Expert spotlight: Time management tips for new grads

Nurse Leader Insider, March 30, 2009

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This week, Patricia A. Duclos-Miller, MS, RN, NE-BC, associate professor of nursing at Capital Community College in Hartford, CT, offers some time management tips to help your new graduate nurses stay on task.

Q: Do you have any time management tips I can share with my new graduates?

A: Time management is a necessity in nursing, and everyone needs it in their personal and professional life. One of my favorite time management tricks is to "never touch a piece of paper twice." For example, when you get your mail, open it, sort it, and throw away what you don't need. Another tip is to throw out objects that you have not used in more than six months—that way, you get rid of the clutter and don't feel like your plate is overflowing.

Effective time management will help your new grads achieve their professional goals and meet their own needs. It will also help them develop their organizational skills, make them feel like they have more control, and reduce wasted time.

Recommend your new graduate nurses incorporate the following time management tricks into their work style:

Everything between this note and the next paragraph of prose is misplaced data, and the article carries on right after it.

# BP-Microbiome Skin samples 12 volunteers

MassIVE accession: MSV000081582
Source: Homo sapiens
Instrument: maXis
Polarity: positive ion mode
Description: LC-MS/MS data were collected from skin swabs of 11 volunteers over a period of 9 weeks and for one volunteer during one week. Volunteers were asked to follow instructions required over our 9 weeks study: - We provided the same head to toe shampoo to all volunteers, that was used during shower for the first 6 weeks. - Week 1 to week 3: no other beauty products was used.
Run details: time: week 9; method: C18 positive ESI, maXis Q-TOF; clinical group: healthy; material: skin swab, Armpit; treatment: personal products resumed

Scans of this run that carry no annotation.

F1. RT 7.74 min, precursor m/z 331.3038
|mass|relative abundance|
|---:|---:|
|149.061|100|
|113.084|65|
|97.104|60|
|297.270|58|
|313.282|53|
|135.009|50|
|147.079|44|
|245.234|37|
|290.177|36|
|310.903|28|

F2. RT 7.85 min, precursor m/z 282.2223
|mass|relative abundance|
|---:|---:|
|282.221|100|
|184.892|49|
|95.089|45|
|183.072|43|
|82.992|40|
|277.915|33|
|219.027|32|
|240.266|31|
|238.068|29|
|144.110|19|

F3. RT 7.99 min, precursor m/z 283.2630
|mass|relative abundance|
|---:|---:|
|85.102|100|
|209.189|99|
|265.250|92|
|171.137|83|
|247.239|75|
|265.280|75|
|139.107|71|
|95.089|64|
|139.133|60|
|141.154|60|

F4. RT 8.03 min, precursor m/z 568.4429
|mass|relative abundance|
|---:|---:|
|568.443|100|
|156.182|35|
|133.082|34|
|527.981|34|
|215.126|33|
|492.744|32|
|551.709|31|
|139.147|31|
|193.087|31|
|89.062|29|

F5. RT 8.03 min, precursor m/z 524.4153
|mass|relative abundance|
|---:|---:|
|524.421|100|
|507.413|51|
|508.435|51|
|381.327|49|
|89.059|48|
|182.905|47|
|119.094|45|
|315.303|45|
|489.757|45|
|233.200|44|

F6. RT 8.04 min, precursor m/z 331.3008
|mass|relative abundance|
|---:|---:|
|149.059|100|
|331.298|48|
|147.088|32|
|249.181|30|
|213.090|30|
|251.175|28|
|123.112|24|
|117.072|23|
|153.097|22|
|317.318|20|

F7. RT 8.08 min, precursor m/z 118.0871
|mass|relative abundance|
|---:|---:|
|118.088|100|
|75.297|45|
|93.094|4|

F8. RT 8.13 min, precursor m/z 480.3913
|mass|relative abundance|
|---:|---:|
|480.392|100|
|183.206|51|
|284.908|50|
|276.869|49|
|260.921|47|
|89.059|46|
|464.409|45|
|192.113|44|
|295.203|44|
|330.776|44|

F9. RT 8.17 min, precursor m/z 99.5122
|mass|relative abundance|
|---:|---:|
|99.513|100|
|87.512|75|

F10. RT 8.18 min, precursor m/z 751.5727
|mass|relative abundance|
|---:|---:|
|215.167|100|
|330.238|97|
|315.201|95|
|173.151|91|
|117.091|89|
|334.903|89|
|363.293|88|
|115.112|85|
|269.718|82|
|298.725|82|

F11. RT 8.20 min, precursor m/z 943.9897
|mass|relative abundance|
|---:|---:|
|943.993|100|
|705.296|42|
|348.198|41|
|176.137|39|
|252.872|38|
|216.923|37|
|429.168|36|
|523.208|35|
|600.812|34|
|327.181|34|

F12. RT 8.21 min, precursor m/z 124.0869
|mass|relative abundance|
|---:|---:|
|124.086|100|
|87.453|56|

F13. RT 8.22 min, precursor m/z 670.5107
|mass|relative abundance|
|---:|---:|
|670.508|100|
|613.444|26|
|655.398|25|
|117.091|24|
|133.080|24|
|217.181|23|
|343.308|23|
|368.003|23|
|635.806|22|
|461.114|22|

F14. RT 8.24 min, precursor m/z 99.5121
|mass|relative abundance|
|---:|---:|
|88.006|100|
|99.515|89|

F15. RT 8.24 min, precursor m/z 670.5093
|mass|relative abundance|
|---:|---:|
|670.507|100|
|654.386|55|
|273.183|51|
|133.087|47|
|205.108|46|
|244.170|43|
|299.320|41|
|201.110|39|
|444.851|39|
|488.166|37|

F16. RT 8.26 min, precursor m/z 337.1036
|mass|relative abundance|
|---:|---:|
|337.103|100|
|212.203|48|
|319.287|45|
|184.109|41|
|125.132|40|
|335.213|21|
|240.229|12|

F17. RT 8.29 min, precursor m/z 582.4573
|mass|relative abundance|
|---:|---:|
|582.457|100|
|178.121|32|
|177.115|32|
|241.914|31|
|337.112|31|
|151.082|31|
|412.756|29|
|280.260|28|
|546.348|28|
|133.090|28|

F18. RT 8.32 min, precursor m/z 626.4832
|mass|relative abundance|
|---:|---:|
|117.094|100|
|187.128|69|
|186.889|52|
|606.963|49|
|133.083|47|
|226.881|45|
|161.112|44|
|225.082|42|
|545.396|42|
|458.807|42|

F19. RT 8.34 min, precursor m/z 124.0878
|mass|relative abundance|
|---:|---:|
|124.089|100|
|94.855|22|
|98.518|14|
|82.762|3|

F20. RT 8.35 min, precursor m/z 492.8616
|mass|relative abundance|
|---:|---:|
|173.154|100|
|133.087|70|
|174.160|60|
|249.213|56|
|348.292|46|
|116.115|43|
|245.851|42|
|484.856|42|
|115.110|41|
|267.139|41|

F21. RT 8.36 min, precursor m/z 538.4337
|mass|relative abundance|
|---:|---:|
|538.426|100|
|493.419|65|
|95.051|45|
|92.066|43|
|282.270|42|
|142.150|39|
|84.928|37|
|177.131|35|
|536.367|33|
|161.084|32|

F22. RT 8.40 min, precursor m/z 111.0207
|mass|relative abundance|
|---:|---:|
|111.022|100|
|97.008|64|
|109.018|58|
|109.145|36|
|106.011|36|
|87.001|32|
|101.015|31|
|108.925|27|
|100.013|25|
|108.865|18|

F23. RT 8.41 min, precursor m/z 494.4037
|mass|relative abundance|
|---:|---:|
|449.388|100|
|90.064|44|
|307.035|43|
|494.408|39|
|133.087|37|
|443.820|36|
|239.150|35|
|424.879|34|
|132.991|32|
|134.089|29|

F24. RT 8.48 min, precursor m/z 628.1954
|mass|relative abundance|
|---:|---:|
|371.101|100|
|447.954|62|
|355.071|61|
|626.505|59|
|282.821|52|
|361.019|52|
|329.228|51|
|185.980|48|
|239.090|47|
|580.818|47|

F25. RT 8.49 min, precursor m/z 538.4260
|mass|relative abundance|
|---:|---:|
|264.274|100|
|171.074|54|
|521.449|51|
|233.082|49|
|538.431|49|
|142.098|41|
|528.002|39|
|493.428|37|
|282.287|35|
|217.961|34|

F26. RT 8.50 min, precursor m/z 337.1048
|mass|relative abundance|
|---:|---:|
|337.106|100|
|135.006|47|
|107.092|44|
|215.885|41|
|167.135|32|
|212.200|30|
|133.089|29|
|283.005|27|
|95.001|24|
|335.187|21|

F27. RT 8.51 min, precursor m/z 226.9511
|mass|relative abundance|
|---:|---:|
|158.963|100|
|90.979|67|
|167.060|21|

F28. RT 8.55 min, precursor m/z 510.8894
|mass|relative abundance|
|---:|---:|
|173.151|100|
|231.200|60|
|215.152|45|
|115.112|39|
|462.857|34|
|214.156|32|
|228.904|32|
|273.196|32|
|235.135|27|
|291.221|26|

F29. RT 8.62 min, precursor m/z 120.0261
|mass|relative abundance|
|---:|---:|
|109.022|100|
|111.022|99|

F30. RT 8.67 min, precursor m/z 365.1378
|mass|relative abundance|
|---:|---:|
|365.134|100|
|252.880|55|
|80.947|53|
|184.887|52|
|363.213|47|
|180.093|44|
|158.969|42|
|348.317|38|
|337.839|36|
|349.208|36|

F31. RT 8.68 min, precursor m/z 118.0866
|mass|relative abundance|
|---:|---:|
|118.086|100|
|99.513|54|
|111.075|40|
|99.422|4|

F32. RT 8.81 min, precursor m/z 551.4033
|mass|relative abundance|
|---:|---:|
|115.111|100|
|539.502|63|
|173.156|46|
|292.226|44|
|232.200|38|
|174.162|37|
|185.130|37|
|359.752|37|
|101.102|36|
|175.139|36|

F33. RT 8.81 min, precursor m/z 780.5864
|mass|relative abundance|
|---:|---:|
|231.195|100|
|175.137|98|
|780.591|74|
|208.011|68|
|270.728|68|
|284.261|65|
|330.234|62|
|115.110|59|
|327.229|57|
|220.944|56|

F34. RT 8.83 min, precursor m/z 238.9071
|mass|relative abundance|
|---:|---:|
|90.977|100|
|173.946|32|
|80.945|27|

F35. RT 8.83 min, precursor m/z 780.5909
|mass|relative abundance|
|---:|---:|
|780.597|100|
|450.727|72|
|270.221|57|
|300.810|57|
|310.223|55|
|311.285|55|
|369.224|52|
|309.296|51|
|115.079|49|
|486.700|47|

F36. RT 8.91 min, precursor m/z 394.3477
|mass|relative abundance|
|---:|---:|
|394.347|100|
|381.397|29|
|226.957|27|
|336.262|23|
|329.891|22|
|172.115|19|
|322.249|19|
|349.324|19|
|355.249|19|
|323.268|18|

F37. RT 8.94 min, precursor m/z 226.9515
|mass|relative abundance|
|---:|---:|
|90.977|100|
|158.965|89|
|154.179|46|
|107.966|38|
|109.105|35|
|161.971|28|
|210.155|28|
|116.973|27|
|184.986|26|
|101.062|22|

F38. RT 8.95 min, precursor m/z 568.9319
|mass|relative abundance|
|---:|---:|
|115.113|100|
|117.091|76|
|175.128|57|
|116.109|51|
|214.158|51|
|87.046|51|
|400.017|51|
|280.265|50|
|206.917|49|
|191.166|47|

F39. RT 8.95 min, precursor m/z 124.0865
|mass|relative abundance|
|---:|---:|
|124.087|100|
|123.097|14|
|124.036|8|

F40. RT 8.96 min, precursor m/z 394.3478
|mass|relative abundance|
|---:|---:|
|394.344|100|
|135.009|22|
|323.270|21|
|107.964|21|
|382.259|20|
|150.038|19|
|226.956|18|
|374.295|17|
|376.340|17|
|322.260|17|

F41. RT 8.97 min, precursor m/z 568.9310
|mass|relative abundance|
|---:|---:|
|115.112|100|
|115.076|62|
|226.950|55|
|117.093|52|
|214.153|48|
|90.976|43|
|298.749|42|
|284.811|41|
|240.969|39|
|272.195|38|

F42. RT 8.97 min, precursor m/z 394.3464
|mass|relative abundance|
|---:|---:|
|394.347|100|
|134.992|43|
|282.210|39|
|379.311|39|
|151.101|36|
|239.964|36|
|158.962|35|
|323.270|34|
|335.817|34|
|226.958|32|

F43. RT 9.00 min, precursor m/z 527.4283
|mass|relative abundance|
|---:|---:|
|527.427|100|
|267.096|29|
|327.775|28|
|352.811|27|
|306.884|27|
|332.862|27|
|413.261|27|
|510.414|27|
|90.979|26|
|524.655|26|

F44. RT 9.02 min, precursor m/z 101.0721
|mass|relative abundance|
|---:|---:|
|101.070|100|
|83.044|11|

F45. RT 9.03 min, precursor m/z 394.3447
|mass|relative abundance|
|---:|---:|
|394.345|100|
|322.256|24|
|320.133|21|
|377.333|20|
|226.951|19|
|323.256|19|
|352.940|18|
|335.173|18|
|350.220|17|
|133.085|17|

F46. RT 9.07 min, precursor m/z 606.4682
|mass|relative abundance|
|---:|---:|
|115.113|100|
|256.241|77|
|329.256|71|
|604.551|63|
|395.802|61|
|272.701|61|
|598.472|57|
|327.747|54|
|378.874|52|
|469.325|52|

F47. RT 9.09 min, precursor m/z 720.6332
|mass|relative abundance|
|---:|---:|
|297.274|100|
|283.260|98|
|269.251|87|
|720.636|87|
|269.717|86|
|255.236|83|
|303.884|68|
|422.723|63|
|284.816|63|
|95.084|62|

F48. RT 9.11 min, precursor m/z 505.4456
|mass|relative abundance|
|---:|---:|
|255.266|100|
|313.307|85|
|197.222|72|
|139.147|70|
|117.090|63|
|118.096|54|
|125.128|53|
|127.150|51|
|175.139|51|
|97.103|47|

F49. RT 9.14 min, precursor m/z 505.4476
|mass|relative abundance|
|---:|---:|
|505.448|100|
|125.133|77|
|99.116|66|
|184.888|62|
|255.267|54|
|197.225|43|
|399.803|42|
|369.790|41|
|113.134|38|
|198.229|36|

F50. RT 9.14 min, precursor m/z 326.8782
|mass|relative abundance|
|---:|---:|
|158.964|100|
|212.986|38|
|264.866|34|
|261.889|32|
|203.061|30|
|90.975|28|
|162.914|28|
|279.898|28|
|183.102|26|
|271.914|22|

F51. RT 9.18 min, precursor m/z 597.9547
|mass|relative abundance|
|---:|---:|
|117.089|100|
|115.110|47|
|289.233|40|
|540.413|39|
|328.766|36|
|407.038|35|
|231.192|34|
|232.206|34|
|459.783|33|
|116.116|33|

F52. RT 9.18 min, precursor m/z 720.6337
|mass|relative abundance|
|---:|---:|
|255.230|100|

• Start off right. When entering a patient’s room, nurses should wash their hands and introduce themselves. Also, while they are examining the patient for overall clinical status, nurses should look at the patient’s area to identify whether they need to get more supplies for later.
  • Keep change-of-shift report on track. As a manager, advise your nurses to not waste too much time talking about incidental information instead of important facts about the patients. Use of a format such as SBAR (i.e., situation, background, assessment, recommendation) will help your staff stay on track and focus on key information.
  • Plan shifts according to patient needs. Help novice nurses identify who their priority patients are. They need to figure out who they need to see first, second, third, etc.
  • Avoid charting at the end of shifts. Remind all nurses that they should chart as they go along. End of shift charting can lead to legal nightmares.

Utilize more tips to help staff manage their time.

Editor’s note: Do you have a question for our experts? Email your queries to Editor Keri Mucci at and see your name in print next week! In the meantime, head over to our Web site and view a growing collection of advice from our experts.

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